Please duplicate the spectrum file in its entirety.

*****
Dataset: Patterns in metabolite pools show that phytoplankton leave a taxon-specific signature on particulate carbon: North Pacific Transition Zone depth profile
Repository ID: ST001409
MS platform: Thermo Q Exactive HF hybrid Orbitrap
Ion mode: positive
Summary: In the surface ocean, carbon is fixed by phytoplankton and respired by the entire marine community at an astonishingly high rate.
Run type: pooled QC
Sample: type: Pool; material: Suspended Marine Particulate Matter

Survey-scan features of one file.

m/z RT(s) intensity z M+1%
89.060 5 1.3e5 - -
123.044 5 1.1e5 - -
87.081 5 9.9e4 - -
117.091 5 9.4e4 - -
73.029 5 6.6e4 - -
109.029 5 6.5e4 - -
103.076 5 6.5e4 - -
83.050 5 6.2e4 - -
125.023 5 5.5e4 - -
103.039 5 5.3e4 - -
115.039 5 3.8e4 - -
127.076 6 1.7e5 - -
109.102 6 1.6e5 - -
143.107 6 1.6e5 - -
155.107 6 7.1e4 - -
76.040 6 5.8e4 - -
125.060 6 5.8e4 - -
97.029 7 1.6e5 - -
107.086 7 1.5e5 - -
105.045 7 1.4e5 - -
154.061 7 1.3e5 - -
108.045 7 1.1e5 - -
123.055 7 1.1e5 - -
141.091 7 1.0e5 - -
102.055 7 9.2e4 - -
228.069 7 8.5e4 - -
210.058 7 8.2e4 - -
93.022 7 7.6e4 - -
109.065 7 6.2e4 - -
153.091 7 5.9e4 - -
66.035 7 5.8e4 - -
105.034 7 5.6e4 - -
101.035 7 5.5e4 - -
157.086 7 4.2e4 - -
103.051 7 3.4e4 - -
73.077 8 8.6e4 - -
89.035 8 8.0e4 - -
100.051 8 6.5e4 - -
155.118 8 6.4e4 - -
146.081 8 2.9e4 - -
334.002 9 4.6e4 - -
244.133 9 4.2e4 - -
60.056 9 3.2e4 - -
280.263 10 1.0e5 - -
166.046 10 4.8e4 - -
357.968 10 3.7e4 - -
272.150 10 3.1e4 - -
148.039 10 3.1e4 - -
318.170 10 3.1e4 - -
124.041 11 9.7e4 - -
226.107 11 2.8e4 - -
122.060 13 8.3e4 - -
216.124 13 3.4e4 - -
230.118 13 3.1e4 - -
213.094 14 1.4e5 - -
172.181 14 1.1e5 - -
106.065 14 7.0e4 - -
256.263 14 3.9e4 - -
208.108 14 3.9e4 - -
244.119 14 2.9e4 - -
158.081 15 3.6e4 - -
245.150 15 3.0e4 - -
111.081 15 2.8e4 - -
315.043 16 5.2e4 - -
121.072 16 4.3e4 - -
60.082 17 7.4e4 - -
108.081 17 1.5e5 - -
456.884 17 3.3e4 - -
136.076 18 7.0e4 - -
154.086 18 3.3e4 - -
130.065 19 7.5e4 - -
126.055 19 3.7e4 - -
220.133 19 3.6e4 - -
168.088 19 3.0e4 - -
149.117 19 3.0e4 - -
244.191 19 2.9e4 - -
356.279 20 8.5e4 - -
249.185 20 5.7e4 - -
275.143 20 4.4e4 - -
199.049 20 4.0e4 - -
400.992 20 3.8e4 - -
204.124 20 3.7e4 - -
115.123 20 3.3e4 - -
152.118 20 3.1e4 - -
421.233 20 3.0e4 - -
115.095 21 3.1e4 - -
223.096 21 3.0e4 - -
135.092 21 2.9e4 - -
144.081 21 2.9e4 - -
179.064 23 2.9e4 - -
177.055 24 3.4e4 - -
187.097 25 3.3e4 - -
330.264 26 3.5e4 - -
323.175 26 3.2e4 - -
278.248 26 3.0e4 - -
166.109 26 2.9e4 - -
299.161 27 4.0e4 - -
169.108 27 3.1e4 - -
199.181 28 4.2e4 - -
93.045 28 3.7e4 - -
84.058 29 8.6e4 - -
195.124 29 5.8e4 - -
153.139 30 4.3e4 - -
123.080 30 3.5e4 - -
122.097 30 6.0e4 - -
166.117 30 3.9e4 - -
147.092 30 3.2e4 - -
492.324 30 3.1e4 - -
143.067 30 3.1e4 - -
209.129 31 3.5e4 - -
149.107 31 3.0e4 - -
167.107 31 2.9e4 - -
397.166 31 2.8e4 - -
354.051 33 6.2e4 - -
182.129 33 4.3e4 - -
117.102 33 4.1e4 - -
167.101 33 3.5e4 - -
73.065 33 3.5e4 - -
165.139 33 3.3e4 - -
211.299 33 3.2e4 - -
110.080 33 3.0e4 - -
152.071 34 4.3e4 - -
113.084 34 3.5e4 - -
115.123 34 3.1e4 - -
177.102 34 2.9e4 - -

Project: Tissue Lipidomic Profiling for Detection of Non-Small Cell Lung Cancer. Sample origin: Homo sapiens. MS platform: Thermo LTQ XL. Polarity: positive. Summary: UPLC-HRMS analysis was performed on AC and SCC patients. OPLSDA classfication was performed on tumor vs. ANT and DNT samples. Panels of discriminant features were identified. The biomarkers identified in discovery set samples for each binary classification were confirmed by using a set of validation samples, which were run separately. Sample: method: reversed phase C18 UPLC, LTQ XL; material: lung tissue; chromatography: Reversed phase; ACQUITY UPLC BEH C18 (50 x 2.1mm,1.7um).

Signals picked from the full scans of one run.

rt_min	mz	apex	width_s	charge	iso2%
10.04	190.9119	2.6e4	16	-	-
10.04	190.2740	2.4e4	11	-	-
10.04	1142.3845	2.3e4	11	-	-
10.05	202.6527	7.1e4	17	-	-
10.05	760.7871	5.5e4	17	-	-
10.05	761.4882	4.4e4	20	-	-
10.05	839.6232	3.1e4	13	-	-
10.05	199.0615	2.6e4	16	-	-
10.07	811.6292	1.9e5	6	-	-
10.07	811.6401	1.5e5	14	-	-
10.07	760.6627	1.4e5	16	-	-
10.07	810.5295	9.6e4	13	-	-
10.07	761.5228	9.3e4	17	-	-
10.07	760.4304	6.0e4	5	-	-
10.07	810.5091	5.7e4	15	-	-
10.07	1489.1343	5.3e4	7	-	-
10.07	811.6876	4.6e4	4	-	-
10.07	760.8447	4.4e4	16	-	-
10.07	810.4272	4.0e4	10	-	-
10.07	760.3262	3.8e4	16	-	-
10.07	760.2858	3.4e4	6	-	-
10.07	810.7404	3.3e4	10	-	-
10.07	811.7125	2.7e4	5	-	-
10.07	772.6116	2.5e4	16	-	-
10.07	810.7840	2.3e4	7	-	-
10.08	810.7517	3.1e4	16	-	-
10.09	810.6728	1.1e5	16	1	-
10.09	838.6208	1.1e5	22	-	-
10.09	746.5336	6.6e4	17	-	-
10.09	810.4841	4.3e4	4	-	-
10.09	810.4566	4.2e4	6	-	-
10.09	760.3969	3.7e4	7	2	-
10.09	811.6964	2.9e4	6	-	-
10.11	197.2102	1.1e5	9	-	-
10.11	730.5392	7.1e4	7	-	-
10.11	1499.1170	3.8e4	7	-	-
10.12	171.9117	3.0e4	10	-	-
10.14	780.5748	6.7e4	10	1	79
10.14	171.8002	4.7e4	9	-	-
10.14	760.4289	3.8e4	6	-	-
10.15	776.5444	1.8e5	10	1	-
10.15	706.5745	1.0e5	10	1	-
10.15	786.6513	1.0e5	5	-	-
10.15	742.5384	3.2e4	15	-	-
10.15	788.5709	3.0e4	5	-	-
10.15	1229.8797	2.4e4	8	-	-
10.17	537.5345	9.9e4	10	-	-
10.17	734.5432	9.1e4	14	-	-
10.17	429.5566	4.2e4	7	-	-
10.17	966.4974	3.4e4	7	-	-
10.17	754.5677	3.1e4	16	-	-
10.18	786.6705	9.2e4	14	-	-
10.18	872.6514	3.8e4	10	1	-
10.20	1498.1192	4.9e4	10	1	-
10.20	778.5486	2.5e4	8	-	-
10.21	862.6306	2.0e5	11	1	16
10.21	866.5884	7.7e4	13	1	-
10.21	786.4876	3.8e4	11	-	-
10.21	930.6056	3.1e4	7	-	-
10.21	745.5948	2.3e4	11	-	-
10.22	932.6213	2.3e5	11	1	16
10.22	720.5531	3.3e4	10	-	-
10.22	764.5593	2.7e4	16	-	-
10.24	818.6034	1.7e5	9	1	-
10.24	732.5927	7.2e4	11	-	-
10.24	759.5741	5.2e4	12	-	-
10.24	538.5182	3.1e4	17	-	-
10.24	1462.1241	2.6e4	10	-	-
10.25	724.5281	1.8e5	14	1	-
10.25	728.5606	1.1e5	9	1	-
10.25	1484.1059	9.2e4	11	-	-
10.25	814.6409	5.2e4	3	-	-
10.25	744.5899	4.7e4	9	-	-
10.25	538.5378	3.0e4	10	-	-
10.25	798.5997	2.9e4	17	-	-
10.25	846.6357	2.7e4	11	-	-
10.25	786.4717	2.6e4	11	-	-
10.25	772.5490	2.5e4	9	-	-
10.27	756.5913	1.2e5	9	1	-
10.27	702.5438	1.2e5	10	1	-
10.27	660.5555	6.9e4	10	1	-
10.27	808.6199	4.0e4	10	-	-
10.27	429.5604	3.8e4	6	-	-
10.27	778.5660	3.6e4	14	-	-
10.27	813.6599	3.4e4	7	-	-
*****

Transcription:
Dataset: Patterns in metabolite pools show that phytoplankton leave a taxon-specific signature on particulate carbon: North Pacific Transition Zone depth profile
Repository ID: ST001409
MS platform: Thermo Q Exactive HF hybrid Orbitrap
Ion mode: positive
Summary: In the surface ocean, carbon is fixed by phytoplankton and respired by the entire marine community at an astonishingly high rate.
Run type: pooled QC
Sample: type: Pool; material: Suspended Marine Particulate Matter

Survey-scan features of one file.

m/z RT(s) intensity z M+1%
89.060 5 1.3e5 - -
123.044 5 1.1e5 - -
87.081 5 9.9e4 - -
117.091 5 9.4e4 - -
73.029 5 6.6e4 - -
109.029 5 6.5e4 - -
103.076 5 6.5e4 - -
83.050 5 6.2e4 - -
125.023 5 5.5e4 - -
103.039 5 5.3e4 - -
115.039 5 3.8e4 - -
127.076 6 1.7e5 - -
109.102 6 1.6e5 - -
143.107 6 1.6e5 - -
155.107 6 7.1e4 - -
76.040 6 5.8e4 - -
125.060 6 5.8e4 - -
97.029 7 1.6e5 - -
107.086 7 1.5e5 - -
105.045 7 1.4e5 - -
154.061 7 1.3e5 - -
108.045 7 1.1e5 - -
123.055 7 1.1e5 - -
141.091 7 1.0e5 - -
102.055 7 9.2e4 - -
228.069 7 8.5e4 - -
210.058 7 8.2e4 - -
93.022 7 7.6e4 - -
109.065 7 6.2e4 - -
153.091 7 5.9e4 - -
66.035 7 5.8e4 - -
105.034 7 5.6e4 - -
101.035 7 5.5e4 - -
157.086 7 4.2e4 - -
103.051 7 3.4e4 - -
73.077 8 8.6e4 - -
89.035 8 8.0e4 - -
100.051 8 6.5e4 - -
155.118 8 6.4e4 - -
146.081 8 2.9e4 - -
334.002 9 4.6e4 - -
244.133 9 4.2e4 - -
60.056 9 3.2e4 - -
280.263 10 1.0e5 - -
166.046 10 4.8e4 - -
357.968 10 3.7e4 - -
272.150 10 3.1e4 - -
148.039 10 3.1e4 - -
318.170 10 3.1e4 - -
124.041 11 9.7e4 - -
226.107 11 2.8e4 - -
122.060 13 8.3e4 - -
216.124 13 3.4e4 - -
230.118 13 3.1e4 - -
213.094 14 1.4e5 - -
172.181 14 1.1e5 - -
106.065 14 7.0e4 - -
256.263 14 3.9e4 - -
208.108 14 3.9e4 - -
244.119 14 2.9e4 - -
158.081 15 3.6e4 - -
245.150 15 3.0e4 - -
111.081 15 2.8e4 - -
315.043 16 5.2e4 - -
121.072 16 4.3e4 - -
60.082 17 7.4e4 - -
108.081 17 1.5e5 - -
456.884 17 3.3e4 - -
136.076 18 7.0e4 - -
154.086 18 3.3e4 - -
130.065 19 7.5e4 - -
126.055 19 3.7e4 - -
220.133 19 3.6e4 - -
168.088 19 3.0e4 - -
149.117 19 3.0e4 - -
244.191 19 2.9e4 - -
356.279 20 8.5e4 - -
249.185 20 5.7e4 - -
275.143 20 4.4e4 - -
199.049 20 4.0e4 - -
400.992 20 3.8e4 - -
204.124 20 3.7e4 - -
115.123 20 3.3e4 - -
152.118 20 3.1e4 - -
421.233 20 3.0e4 - -
115.095 21 3.1e4 - -
223.096 21 3.0e4 - -
135.092 21 2.9e4 - -
144.081 21 2.9e4 - -
179.064 23 2.9e4 - -
177.055 24 3.4e4 - -
187.097 25 3.3e4 - -
330.264 26 3.5e4 - -
323.175 26 3.2e4 - -
278.248 26 3.0e4 - -
166.109 26 2.9e4 - -
299.161 27 4.0e4 - -
169.108 27 3.1e4 - -
199.181 28 4.2e4 - -
93.045 28 3.7e4 - -
84.058 29 8.6e4 - -
195.124 29 5.8e4 - -
153.139 30 4.3e4 - -
123.080 30 3.5e4 - -
122.097 30 6.0e4 - -
166.117 30 3.9e4 - -
147.092 30 3.2e4 - -
492.324 30 3.1e4 - -
143.067 30 3.1e4 - -
209.129 31 3.5e4 - -
149.107 31 3.0e4 - -
167.107 31 2.9e4 - -
397.166 31 2.8e4 - -
354.051 33 6.2e4 - -
182.129 33 4.3e4 - -
117.102 33 4.1e4 - -
167.101 33 3.5e4 - -
73.065 33 3.5e4 - -
165.139 33 3.3e4 - -
211.299 33 3.2e4 - -
110.080 33 3.0e4 - -
152.071 34 4.3e4 - -
113.084 34 3.5e4 - -
115.123 34 3.1e4 - -
177.102 34 2.9e4 - -

Project: Tissue Lipidomic Profiling for Detection of Non-Small Cell Lung Cancer. Sample origin: Homo sapiens. MS platform: Thermo LTQ XL. Polarity: positive. Summary: UPLC-HRMS analysis was performed on AC and SCC patients. OPLSDA classfication was performed on tumor vs. ANT and DNT samples. Panels of discriminant features were identified. The biomarkers identified in discovery set samples for each binary classification were confirmed by using a set of validation samples, which were run separately. Sample: method: reversed phase C18 UPLC, LTQ XL; material: lung tissue; chromatography: Reversed phase; ACQUITY UPLC BEH C18 (50 x 2.1mm,1.7um).

Signals picked from the full scans of one run.

rt_min	mz	apex	width_s	charge	iso2%
10.04	190.9119	2.6e4	16	-	-
10.04	190.2740	2.4e4	11	-	-
10.04	1142.3845	2.3e4	11	-	-
10.05	202.6527	7.1e4	17	-	-
10.05	760.7871	5.5e4	17	-	-
10.05	761.4882	4.4e4	20	-	-
10.05	839.6232	3.1e4	13	-	-
10.05	199.0615	2.6e4	16	-	-
10.07	811.6292	1.9e5	6	-	-
10.07	811.6401	1.5e5	14	-	-
10.07	760.6627	1.4e5	16	-	-
10.07	810.5295	9.6e4	13	-	-
10.07	761.5228	9.3e4	17	-	-
10.07	760.4304	6.0e4	5	-	-
10.07	810.5091	5.7e4	15	-	-
10.07	1489.1343	5.3e4	7	-	-
10.07	811.6876	4.6e4	4	-	-
10.07	760.8447	4.4e4	16	-	-
10.07	810.4272	4.0e4	10	-	-
10.07	760.3262	3.8e4	16	-	-
10.07	760.2858	3.4e4	6	-	-
10.07	810.7404	3.3e4	10	-	-
10.07	811.7125	2.7e4	5	-	-
10.07	772.6116	2.5e4	16	-	-
10.07	810.7840	2.3e4	7	-	-
10.08	810.7517	3.1e4	16	-	-
10.09	810.6728	1.1e5	16	1	-
10.09	838.6208	1.1e5	22	-	-
10.09	746.5336	6.6e4	17	-	-
10.09	810.4841	4.3e4	4	-	-
10.09	810.4566	4.2e4	6	-	-
10.09	760.3969	3.7e4	7	2	-
10.09	811.6964	2.9e4	6	-	-
10.11	197.2102	1.1e5	9	-	-
10.11	730.5392	7.1e4	7	-	-
10.11	1499.1170	3.8e4	7	-	-
10.12	171.9117	3.0e4	10	-	-
10.14	780.5748	6.7e4	10	1	79
10.14	171.8002	4.7e4	9	-	-
10.14	760.4289	3.8e4	6	-	-
10.15	776.5444	1.8e5	10	1	-
10.15	706.5745	1.0e5	10	1	-
10.15	786.6513	1.0e5	5	-	-
10.15	742.5384	3.2e4	15	-	-
10.15	788.5709	3.0e4	5	-	-
10.15	1229.8797	2.4e4	8	-	-
10.17	537.5345	9.9e4	10	-	-
10.17	734.5432	9.1e4	14	-	-
10.17	429.5566	4.2e4	7	-	-
10.17	966.4974	3.4e4	7	-	-
10.17	754.5677	3.1e4	16	-	-
10.18	786.6705	9.2e4	14	-	-
10.18	872.6514	3.8e4	10	1	-
10.20	1498.1192	4.9e4	10	1	-
10.20	778.5486	2.5e4	8	-	-
10.21	862.6306	2.0e5	11	1	16
10.21	866.5884	7.7e4	13	1	-
10.21	786.4876	3.8e4	11	-	-
10.21	930.6056	3.1e4	7	-	-
10.21	745.5948	2.3e4	11	-	-
10.22	932.6213	2.3e5	11	1	16
10.22	720.5531	3.3e4	10	-	-
10.22	764.5593	2.7e4	16	-	-
10.24	818.6034	1.7e5	9	1	-
10.24	732.5927	7.2e4	11	-	-
10.24	759.5741	5.2e4	12	-	-
10.24	538.5182	3.1e4	17	-	-
10.24	1462.1241	2.6e4	10	-	-
10.25	724.5281	1.8e5	14	1	-
10.25	728.5606	1.1e5	9	1	-
10.25	1484.1059	9.2e4	11	-	-
10.25	814.6409	5.2e4	3	-	-
10.25	744.5899	4.7e4	9	-	-
10.25	538.5378	3.0e4	10	-	-
10.25	798.5997	2.9e4	17	-	-
10.25	846.6357	2.7e4	11	-	-
10.25	786.4717	2.6e4	11	-	-
10.25	772.5490	2.5e4	9	-	-
10.27	756.5913	1.2e5	9	1	-
10.27	702.5438	1.2e5	10	1	-
10.27	660.5555	6.9e4	10	1	-
10.27	808.6199	4.0e4	10	-	-
10.27	429.5604	3.8e4	6	-	-
10.27	778.5660	3.6e4	14	-	-
10.27	813.6599	3.4e4	7	-	-